Life is filled with competition, from the highly stylized and advertised (beauty pageants, the Olympics) to the small and largely unnoticed (the runner down your street working to beat her personal best or the local kids' soccer tournament). In the IT industry, we usually measure competitive success in terms of money or market penetration. For example, you might remember the hoopla when Microsoft Exchange Server became a billion-dollar product, or consider the continuing arguments over whether iOS or Android is the best mobile OS based on metrics such as number of units shipped or unit revenue.
I want to propose a different type of competition: What's the worst software in the world? More specifically, what's the worst software in the Exchange Server world? To illustrate some guidelines, let me tell you a story about a real contender.
My girlfriend is smart and technically literate, but not an IT person. The other day, I got a series of instant messages from her asking me questions about file recovery in Intuit's TurboTax. She was working on her taxes using the standalone TurboTax program, which crashed. When it crashed, she lost all her work-several hours' worth. How is this possible? In their infinite wisdom, the folks at Intuit have decided that TurboTax, unlike practically every other productivity application in the entire world, shouldn't automatically save its work.
To be fair, there's an article in the TurboTax knowledge base that mentions this, but . . . seriously? It's 2012, and your application doesn't prompt users to save their data or do it invisibly in the background? Congratulations; you've been nominated for the Worst Software in the World list. After this experience, I'll go out of my way to recommend not using TurboTax, now or ever. (Honorable mention goes to Intuit's Quicken for Windows, which is bug-ridden, unstable, and unnecessarily difficult to use, which is why I don't use or recommend it any longer, either).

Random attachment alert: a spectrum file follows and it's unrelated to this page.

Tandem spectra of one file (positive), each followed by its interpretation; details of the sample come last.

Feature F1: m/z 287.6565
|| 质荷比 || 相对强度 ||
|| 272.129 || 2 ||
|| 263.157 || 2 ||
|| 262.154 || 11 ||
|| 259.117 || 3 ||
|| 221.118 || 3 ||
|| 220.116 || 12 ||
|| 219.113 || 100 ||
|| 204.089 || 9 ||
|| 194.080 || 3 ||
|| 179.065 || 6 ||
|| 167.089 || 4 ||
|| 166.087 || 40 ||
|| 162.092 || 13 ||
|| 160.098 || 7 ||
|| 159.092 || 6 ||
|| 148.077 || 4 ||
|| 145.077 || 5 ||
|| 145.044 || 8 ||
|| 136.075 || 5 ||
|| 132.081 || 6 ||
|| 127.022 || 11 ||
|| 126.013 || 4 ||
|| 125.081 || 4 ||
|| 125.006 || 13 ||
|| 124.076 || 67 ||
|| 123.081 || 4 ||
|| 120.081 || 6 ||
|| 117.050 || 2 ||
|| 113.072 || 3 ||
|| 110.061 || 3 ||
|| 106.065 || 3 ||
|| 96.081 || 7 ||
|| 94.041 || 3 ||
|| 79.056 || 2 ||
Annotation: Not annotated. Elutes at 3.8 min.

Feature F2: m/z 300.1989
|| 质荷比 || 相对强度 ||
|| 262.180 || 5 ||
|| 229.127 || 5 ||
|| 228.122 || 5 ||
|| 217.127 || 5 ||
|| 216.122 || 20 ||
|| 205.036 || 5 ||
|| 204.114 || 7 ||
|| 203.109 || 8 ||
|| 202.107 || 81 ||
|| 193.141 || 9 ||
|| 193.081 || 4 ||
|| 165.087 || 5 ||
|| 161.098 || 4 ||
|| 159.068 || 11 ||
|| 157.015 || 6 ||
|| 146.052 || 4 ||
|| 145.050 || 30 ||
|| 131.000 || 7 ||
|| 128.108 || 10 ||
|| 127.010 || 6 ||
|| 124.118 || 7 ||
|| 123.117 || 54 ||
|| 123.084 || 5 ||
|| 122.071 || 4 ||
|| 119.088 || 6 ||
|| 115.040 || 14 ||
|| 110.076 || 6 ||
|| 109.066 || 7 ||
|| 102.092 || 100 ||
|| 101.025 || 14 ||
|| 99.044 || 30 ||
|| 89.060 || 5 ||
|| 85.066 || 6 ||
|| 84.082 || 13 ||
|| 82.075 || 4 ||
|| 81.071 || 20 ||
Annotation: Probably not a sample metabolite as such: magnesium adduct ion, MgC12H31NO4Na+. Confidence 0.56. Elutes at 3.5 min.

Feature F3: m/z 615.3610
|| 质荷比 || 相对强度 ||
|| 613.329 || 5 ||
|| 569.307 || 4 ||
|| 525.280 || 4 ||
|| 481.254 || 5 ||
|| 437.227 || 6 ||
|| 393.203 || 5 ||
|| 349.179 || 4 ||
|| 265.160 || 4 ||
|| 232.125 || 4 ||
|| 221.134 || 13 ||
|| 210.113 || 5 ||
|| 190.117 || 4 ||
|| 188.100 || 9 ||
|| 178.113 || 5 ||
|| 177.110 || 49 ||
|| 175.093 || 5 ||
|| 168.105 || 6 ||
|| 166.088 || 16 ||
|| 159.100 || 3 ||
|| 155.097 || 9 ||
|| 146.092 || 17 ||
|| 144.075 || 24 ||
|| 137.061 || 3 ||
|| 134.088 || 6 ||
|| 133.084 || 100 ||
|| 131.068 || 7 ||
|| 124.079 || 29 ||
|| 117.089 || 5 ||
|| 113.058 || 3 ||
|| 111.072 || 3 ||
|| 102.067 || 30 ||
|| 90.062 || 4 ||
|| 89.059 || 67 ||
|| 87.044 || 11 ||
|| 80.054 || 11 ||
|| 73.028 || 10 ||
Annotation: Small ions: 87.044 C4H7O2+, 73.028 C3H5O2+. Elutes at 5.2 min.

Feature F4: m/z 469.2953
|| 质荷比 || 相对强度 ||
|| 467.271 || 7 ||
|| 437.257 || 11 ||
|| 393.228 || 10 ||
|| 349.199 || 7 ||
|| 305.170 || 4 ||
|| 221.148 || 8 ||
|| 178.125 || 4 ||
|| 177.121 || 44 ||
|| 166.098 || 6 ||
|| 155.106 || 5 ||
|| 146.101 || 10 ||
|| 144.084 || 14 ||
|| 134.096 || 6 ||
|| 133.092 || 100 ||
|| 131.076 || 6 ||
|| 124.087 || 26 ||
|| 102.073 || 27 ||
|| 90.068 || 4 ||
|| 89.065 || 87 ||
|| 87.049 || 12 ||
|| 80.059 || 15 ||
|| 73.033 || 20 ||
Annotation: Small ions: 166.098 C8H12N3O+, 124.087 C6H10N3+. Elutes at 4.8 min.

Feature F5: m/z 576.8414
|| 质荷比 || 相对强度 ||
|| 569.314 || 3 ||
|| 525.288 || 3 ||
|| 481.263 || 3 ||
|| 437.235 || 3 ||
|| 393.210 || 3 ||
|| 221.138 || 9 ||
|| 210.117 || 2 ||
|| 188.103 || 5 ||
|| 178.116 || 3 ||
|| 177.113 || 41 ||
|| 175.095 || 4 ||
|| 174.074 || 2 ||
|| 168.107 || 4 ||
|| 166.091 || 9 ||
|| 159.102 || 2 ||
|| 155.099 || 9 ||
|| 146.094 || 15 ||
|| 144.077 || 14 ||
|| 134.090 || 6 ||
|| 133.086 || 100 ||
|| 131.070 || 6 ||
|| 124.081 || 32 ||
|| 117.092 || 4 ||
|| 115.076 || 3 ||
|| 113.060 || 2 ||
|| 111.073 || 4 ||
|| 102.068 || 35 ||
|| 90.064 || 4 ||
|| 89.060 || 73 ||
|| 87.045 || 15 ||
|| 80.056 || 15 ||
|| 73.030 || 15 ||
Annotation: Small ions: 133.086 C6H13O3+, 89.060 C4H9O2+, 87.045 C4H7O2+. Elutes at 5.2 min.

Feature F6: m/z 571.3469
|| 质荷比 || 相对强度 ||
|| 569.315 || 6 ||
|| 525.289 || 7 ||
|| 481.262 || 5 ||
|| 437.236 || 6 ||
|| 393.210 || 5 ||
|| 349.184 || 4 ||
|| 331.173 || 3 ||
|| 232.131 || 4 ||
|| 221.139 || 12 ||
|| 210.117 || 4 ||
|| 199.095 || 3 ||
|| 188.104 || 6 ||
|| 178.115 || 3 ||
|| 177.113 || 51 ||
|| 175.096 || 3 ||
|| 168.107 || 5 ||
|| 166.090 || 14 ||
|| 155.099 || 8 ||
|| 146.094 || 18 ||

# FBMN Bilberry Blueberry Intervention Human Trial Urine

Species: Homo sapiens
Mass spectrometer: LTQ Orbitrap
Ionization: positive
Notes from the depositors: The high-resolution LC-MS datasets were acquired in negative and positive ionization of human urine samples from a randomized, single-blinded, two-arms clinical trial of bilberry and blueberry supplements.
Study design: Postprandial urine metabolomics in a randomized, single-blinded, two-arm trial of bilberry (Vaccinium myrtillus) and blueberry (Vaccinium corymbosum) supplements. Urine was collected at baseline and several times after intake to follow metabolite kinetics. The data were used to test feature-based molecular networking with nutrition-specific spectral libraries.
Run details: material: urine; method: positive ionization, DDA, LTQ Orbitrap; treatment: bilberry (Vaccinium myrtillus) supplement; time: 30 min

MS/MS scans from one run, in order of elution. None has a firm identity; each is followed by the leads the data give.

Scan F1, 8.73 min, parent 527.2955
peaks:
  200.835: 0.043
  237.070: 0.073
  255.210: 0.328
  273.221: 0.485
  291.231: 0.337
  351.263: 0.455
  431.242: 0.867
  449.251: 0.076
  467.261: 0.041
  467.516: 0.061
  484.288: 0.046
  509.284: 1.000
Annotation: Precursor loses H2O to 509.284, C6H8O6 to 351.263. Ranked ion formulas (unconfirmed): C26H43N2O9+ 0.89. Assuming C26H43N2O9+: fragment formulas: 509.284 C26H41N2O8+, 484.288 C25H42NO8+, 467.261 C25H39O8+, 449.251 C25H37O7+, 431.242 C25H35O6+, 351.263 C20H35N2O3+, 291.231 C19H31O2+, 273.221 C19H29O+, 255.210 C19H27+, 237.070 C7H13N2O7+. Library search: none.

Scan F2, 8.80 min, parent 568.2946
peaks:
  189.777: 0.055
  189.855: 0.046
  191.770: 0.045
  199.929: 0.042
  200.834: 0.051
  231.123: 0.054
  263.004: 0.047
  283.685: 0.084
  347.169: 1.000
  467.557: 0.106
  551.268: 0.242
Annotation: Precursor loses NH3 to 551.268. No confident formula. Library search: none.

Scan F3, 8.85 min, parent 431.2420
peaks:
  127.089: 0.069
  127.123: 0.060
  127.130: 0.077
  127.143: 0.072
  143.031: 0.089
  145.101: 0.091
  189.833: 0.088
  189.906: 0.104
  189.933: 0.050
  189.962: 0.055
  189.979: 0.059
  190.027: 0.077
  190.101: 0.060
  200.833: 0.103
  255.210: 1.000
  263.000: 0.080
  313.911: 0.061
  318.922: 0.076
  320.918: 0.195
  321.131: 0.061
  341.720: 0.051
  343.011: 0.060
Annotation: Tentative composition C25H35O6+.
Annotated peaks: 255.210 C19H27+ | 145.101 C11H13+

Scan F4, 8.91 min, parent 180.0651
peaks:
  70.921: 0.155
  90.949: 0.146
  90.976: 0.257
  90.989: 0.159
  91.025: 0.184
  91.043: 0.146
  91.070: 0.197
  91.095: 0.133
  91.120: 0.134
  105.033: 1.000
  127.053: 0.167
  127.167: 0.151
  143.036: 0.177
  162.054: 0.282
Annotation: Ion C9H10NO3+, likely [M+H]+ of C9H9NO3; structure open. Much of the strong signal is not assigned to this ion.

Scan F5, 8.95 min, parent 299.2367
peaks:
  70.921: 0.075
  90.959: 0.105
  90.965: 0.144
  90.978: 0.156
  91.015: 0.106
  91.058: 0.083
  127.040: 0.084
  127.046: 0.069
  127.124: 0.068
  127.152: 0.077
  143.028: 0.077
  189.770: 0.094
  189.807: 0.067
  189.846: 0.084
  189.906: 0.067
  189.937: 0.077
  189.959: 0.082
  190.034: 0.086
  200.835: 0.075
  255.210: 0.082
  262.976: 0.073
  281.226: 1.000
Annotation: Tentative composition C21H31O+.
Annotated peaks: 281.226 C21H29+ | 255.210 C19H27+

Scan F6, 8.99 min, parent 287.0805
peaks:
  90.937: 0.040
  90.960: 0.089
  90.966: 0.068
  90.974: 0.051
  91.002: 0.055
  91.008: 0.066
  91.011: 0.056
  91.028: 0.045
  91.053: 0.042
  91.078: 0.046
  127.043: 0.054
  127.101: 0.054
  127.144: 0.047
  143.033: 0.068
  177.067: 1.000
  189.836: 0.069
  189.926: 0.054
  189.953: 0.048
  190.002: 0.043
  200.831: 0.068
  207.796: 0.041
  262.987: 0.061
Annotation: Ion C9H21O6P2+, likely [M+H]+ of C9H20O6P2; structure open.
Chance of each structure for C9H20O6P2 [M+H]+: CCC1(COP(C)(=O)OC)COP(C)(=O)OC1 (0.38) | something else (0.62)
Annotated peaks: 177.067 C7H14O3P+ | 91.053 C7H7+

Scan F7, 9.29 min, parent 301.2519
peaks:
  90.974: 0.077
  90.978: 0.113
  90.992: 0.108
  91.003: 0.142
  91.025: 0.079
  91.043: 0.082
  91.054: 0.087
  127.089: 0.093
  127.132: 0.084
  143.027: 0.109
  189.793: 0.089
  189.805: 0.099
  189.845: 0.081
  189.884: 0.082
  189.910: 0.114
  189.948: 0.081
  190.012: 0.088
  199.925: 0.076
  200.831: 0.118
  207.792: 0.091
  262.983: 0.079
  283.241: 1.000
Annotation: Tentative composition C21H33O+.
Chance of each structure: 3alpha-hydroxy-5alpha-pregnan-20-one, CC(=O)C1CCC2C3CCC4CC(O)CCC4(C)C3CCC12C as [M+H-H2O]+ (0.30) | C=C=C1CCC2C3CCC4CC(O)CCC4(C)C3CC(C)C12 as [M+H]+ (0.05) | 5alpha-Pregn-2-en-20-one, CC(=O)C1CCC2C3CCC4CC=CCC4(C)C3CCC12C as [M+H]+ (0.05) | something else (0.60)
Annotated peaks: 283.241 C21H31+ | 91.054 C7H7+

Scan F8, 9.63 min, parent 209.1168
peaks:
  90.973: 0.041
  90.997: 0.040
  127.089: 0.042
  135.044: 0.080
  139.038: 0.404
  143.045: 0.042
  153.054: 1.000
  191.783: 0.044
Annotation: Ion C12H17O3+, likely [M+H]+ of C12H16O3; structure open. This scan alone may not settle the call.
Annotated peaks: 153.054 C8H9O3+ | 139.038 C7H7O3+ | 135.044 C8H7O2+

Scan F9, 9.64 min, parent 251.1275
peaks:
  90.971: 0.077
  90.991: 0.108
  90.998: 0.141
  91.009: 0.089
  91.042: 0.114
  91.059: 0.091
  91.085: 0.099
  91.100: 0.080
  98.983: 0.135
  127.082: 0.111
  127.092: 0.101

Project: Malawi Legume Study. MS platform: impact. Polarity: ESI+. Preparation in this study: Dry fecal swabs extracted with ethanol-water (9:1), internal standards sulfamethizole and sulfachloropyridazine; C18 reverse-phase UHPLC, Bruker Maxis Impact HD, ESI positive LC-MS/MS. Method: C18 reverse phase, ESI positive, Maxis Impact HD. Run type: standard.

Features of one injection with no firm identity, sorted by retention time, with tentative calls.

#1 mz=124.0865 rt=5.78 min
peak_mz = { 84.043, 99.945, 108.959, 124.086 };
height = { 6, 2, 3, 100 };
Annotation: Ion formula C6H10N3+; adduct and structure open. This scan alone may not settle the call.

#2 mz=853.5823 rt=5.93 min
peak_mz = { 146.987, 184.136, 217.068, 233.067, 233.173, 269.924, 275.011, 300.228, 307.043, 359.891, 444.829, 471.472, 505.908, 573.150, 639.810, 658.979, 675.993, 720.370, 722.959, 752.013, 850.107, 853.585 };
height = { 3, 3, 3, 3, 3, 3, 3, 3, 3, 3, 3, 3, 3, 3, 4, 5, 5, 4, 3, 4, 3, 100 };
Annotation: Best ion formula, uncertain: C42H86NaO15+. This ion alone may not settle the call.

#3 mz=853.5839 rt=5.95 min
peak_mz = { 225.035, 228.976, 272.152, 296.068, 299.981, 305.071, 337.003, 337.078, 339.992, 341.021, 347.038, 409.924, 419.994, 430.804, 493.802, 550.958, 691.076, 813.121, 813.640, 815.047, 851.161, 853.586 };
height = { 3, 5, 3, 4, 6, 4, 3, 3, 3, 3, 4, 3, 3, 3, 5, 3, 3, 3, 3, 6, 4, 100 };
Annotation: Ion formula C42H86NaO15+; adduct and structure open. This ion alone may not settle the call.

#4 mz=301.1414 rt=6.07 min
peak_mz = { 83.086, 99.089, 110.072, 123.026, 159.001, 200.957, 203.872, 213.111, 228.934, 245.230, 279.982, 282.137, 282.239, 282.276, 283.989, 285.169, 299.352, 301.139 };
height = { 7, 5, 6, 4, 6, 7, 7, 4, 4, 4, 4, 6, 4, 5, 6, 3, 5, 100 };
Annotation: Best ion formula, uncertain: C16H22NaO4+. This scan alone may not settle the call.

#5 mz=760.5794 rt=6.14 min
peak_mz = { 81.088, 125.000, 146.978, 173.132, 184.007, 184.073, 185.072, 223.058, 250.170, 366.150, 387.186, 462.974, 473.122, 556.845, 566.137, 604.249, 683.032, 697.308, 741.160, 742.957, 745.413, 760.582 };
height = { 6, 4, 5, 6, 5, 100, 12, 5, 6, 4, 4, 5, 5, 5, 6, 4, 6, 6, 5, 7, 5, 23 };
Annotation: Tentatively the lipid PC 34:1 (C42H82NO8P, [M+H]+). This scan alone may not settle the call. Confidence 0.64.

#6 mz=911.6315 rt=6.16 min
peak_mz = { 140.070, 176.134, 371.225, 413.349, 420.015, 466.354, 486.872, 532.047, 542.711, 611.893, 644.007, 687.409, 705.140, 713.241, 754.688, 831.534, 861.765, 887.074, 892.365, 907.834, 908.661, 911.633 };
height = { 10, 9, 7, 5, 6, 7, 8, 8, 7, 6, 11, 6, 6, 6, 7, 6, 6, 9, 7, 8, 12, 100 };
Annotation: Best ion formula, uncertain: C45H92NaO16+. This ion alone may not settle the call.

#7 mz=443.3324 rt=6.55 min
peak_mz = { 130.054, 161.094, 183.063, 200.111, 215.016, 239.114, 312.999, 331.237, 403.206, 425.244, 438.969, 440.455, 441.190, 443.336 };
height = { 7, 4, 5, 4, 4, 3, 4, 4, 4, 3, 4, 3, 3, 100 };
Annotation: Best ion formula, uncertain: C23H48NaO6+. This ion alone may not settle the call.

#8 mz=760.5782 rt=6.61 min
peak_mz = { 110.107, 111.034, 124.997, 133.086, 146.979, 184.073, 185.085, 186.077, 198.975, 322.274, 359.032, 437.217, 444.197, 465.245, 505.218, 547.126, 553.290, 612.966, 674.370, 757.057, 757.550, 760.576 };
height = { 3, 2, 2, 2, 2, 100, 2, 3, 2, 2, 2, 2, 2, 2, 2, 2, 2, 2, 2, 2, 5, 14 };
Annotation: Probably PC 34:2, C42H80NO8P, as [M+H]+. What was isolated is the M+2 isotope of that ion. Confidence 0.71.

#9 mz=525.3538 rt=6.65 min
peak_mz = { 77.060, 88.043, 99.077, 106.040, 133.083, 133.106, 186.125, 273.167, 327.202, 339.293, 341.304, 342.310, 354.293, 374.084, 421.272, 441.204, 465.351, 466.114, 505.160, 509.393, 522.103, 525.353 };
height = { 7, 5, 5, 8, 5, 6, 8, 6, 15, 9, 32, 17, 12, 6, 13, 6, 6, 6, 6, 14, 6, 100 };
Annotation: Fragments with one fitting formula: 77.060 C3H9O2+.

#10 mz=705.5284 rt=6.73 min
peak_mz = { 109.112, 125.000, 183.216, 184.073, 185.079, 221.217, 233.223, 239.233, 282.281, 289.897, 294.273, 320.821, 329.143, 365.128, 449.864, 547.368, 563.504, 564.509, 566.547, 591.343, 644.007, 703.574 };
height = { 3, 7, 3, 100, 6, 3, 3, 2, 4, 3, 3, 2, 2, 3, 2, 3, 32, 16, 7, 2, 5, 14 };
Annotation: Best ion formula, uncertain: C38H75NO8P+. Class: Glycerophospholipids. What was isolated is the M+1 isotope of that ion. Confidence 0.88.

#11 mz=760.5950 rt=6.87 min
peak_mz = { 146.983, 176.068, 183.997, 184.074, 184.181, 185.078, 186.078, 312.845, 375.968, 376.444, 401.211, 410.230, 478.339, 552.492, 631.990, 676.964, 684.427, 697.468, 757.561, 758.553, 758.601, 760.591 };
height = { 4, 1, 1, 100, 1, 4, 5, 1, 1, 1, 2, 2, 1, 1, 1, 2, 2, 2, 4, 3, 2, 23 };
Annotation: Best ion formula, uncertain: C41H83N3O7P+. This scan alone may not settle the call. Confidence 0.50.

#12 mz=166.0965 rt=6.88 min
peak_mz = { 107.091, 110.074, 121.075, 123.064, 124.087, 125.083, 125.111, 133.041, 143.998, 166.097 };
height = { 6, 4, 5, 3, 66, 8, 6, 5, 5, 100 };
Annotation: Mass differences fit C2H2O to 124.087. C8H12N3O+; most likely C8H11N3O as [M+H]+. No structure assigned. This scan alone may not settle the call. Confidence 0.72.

Her story outlines the judging criteria for the Worst Software in the Exchange World contest. (OK, maybe it's not a contest because I can't imagine anyone would want to win.) To "win," an application should score well in some or all of the following categories:
I'm accepting nominations via email between now and April 15. In the April 19 UPDATE column, I'll present the nominees and put the winner to a vote. You can nominate older versions of software (e.g., you can say, "Version 3.4 of product X is the Worst Software in the Exchange World because . . ." even if the current edition is an updated version) but nominations of current product versions will receive preference.
What will the winner receive? I guess that should be a separate category of suggestions or nominations, but please keep them a) clean, and b) legal.